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Windows 10 Patch out for Intel, Toshiba NVMe SSDs

Windows 10 April 2018 gets a major patch for systems using some Intel and Toshiba NVMe drives

Earlier I’ve covered the issues Intel (and Toshiba) SSDs had with Windows 10 Spring 2018 update. After its rolls, some users using certain NVMe SSDs faced issues starting with stability issues. Eventually, Microsoft had to pause the updates for systems using SSDs to have an issue with. A few days ago, the KB4100403 update is rolled out to fix the problem.

The issues with Intel SSDs were the first to be reported. The problem with Toshiba SSDs was its higher-than-normal power consumption, therefore significantly reducing battery life in notebooks. Toshiba SSDs were operational, unlike Intel which resulted in multiple blue screens and erratic trips to the UEFI. Regardless, excess heat generated by the NVMe SSDs will reduce its performance.

The KB4100403 update includes other fixes. The complete fix log is as follows:

  • Addresses an issue in Internet Explorer that might cause communication between web workers to fail in certain asynchronous scenarios with multiple visits to a web page.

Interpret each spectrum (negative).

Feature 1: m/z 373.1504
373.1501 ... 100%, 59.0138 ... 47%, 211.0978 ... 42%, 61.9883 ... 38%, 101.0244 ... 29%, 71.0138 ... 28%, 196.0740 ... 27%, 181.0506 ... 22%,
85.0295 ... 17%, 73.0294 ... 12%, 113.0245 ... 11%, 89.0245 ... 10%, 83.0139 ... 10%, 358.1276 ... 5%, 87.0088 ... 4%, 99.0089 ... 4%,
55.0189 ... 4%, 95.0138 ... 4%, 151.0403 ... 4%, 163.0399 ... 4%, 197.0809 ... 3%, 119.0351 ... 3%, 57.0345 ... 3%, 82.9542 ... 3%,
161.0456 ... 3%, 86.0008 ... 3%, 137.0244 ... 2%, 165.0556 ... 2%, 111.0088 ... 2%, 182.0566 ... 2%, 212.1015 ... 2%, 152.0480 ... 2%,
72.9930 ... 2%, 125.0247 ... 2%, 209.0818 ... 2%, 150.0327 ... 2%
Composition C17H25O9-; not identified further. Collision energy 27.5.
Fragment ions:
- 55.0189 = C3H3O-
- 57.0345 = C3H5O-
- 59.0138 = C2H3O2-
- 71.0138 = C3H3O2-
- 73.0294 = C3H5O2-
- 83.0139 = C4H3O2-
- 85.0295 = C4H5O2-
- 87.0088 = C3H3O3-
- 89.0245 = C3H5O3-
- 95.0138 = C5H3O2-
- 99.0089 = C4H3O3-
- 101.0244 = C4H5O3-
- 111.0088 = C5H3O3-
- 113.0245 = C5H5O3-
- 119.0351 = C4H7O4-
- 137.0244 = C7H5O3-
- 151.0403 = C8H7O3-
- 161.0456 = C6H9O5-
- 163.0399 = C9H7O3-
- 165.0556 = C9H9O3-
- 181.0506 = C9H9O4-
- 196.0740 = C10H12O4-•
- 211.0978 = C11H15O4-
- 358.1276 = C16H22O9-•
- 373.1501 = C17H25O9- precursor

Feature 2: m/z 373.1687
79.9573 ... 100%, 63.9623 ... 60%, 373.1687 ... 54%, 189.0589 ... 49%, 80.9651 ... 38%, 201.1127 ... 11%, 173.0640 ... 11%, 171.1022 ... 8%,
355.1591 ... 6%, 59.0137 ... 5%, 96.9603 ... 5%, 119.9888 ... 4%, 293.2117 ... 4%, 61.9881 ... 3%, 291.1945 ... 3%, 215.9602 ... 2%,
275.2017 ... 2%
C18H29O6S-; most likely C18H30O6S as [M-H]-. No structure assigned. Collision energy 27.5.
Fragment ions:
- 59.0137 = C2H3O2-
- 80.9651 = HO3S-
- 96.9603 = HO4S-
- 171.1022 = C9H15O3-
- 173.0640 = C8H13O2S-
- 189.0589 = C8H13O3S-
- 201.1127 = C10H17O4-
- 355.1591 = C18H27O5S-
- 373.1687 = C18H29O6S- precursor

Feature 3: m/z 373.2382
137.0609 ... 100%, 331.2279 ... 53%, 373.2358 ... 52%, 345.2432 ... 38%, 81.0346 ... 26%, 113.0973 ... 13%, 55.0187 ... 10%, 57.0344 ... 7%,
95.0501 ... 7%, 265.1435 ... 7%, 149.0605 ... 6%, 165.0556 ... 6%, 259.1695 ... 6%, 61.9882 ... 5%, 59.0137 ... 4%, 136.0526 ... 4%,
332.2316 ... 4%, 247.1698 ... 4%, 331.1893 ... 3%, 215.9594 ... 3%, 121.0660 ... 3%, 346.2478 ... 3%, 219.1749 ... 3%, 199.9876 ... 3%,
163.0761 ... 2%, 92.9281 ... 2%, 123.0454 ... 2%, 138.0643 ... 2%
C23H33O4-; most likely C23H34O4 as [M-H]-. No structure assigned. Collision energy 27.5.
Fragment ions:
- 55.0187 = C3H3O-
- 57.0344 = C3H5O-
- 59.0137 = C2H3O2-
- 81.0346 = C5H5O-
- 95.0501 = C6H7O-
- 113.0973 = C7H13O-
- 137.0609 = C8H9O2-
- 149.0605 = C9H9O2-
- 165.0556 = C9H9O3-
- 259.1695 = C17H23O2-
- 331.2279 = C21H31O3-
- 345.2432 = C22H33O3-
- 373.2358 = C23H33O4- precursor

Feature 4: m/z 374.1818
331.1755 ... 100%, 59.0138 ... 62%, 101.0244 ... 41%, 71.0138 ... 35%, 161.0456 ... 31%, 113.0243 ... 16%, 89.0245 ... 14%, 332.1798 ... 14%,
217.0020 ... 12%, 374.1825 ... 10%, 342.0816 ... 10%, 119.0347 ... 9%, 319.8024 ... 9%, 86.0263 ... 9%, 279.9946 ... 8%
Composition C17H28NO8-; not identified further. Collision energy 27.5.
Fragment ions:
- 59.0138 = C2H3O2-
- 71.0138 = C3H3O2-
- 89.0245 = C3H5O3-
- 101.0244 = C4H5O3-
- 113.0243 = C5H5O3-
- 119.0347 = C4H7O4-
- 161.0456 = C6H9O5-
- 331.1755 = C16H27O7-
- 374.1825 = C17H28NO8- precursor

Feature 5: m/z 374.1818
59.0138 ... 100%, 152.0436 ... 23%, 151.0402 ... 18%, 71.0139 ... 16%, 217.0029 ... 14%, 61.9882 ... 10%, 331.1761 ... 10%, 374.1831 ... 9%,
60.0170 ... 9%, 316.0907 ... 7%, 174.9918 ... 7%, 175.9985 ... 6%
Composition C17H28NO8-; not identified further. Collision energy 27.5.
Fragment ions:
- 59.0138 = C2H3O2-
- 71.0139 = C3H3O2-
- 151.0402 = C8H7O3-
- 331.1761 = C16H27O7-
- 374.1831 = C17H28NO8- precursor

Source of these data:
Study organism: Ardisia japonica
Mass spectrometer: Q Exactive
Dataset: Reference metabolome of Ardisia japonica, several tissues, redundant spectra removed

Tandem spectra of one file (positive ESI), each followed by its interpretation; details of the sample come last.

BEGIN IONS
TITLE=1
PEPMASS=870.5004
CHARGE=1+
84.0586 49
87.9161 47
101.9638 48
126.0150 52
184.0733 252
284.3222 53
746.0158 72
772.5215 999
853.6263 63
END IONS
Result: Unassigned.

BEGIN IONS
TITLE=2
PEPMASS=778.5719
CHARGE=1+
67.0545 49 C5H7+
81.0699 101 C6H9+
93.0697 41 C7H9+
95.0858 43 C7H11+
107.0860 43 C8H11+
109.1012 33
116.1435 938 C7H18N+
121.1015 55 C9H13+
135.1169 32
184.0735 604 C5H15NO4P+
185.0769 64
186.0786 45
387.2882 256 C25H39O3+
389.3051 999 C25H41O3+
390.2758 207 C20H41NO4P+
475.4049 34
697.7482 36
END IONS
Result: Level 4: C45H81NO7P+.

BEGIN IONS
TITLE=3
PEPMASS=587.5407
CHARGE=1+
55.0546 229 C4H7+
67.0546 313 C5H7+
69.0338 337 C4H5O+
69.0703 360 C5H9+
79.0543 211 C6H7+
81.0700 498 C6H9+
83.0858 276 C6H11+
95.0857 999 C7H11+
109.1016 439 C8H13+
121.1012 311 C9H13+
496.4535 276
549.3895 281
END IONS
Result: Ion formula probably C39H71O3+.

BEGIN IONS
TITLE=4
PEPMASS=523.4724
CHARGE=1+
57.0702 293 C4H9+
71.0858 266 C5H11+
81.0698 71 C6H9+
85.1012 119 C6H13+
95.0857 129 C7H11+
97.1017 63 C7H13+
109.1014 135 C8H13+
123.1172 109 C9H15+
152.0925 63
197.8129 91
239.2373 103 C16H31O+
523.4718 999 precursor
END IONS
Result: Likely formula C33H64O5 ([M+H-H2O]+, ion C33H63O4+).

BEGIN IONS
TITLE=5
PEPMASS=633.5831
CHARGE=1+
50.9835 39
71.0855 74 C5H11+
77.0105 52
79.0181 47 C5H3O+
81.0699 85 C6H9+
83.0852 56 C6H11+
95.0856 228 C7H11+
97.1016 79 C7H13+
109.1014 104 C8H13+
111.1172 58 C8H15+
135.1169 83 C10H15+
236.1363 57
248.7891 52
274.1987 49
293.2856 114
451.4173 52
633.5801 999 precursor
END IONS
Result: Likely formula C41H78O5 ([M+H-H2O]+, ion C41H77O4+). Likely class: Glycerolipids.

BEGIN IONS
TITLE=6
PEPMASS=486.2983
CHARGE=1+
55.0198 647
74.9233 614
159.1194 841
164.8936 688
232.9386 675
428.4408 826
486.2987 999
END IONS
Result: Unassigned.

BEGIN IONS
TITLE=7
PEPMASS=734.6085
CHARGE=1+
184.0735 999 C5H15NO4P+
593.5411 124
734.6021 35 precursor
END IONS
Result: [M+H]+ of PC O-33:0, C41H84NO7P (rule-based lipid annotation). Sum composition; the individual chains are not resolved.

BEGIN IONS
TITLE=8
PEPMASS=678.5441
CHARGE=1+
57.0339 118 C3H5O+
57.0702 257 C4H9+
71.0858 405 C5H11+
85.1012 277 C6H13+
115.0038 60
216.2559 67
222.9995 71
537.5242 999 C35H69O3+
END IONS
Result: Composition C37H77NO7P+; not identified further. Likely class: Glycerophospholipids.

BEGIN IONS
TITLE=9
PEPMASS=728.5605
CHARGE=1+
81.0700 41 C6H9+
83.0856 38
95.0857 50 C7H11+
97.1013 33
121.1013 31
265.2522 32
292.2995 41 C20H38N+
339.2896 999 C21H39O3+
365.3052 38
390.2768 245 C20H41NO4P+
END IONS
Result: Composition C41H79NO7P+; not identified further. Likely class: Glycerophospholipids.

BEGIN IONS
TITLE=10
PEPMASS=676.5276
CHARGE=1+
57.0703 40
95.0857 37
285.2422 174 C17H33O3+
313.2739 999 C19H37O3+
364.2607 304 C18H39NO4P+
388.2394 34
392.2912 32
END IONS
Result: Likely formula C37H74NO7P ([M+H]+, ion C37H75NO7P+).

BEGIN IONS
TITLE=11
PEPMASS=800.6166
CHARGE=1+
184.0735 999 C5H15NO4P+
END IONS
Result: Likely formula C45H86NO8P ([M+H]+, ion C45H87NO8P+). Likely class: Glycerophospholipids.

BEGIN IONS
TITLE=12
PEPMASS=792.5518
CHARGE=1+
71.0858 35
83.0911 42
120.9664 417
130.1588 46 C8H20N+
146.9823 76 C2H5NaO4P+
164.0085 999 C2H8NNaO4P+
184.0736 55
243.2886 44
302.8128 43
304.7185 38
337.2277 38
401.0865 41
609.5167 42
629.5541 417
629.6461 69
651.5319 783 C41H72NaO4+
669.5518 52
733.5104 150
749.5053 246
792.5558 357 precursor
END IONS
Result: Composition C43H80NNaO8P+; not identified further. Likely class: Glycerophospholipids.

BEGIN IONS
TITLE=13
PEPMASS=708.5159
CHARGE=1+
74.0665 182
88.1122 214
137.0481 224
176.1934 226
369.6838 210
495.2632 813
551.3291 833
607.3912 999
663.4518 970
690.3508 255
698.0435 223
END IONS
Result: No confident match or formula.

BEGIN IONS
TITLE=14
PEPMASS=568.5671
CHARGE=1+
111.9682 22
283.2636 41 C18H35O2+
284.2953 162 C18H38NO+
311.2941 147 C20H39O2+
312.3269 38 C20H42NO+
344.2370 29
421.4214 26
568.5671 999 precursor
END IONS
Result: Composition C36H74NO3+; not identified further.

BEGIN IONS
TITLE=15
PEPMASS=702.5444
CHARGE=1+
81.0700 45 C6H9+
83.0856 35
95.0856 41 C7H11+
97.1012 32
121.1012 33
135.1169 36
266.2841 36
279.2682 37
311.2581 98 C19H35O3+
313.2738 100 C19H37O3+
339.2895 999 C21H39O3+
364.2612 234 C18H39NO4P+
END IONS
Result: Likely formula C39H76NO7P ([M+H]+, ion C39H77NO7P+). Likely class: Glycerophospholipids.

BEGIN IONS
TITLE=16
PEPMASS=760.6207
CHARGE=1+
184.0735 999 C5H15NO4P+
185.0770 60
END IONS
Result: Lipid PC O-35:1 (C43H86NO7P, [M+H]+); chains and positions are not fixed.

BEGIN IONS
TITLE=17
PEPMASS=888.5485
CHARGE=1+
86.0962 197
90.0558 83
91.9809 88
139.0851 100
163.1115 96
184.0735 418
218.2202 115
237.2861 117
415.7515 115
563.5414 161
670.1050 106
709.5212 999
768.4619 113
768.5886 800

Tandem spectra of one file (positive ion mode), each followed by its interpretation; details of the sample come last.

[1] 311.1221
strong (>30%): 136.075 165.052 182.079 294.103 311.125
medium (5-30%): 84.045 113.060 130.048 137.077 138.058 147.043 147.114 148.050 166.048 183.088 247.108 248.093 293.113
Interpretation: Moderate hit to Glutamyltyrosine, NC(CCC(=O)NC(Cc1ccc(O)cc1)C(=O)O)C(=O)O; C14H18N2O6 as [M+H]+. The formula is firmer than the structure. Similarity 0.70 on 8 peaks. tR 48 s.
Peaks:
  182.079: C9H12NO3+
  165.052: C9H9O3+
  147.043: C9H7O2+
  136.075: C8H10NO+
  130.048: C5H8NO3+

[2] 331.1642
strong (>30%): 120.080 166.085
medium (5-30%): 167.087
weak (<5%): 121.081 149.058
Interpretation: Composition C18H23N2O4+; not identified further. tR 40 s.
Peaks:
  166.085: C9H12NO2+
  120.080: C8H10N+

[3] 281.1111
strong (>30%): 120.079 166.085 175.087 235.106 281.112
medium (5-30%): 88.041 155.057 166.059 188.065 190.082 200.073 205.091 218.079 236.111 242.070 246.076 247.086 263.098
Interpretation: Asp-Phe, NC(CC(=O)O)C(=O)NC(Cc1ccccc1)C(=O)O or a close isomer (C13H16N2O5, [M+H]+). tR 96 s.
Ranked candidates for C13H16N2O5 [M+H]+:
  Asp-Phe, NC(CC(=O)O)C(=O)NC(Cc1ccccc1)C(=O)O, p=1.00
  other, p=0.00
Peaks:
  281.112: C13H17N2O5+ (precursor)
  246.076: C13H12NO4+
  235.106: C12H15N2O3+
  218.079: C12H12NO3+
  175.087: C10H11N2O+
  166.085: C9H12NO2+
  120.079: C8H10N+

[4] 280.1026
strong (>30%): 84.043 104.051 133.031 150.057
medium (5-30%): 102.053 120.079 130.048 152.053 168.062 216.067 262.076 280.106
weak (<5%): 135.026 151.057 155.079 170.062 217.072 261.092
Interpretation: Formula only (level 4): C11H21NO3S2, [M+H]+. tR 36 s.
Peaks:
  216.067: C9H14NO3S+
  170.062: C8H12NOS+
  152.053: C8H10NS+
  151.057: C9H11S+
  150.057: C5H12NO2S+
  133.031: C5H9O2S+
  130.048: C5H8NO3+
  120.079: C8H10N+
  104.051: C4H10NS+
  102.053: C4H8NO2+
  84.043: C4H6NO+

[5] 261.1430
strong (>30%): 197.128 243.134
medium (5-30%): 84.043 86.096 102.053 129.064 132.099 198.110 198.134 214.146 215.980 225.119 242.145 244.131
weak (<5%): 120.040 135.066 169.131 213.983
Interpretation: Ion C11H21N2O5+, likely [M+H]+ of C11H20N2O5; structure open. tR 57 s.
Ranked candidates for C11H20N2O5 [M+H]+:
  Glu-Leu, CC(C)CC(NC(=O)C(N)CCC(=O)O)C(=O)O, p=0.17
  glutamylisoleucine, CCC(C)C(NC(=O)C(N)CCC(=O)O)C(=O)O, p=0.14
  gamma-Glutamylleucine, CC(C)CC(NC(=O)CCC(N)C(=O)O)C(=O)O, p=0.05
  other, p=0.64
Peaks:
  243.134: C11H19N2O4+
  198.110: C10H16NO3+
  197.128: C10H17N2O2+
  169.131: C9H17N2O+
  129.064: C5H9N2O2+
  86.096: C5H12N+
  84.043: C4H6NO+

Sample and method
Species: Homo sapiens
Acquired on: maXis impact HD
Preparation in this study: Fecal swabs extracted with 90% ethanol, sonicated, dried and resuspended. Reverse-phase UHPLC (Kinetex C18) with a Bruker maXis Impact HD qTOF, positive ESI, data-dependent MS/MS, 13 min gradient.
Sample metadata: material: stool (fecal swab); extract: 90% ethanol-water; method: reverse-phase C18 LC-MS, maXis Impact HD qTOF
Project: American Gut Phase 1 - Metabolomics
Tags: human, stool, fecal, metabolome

• Addresses additional issues with updated time zone information.
  • Addresses an issue where closed-caption settings are preserved after upgrade.
  • Addresses a reliability issue that may cause Microsoft Edge or other applications to stop responding when you create a new audio endpoint while audio or video playback is starting.
  • Addresses an issue that may cause Windows Hello enrollment to fail on certain hardware that has dGPUs.
  • Addresses an issue with power regression on systems with NVMe devices from certain vendors.

Microsoft didn’t mention which units were affected, such that it addressed the issue with power regression on systems with NVMe SSDs. 600p and Pro 6000 were the affected drives from Intel, while Toshiba XG4, XG5 and BG3 were the known affected versions.  Since Microsoft made a major patch for its Windows 10 April 2018 update, it can concentrate on the Redstone 5 where it will provide native support for Thunderbolt 3 devices, including external GPU casings we’ve been seeing for a while. The Redstone 5 update should roll out in October 2018.

Windows 10 Patch out for Intel, Toshiba NVMe SSDs from hardware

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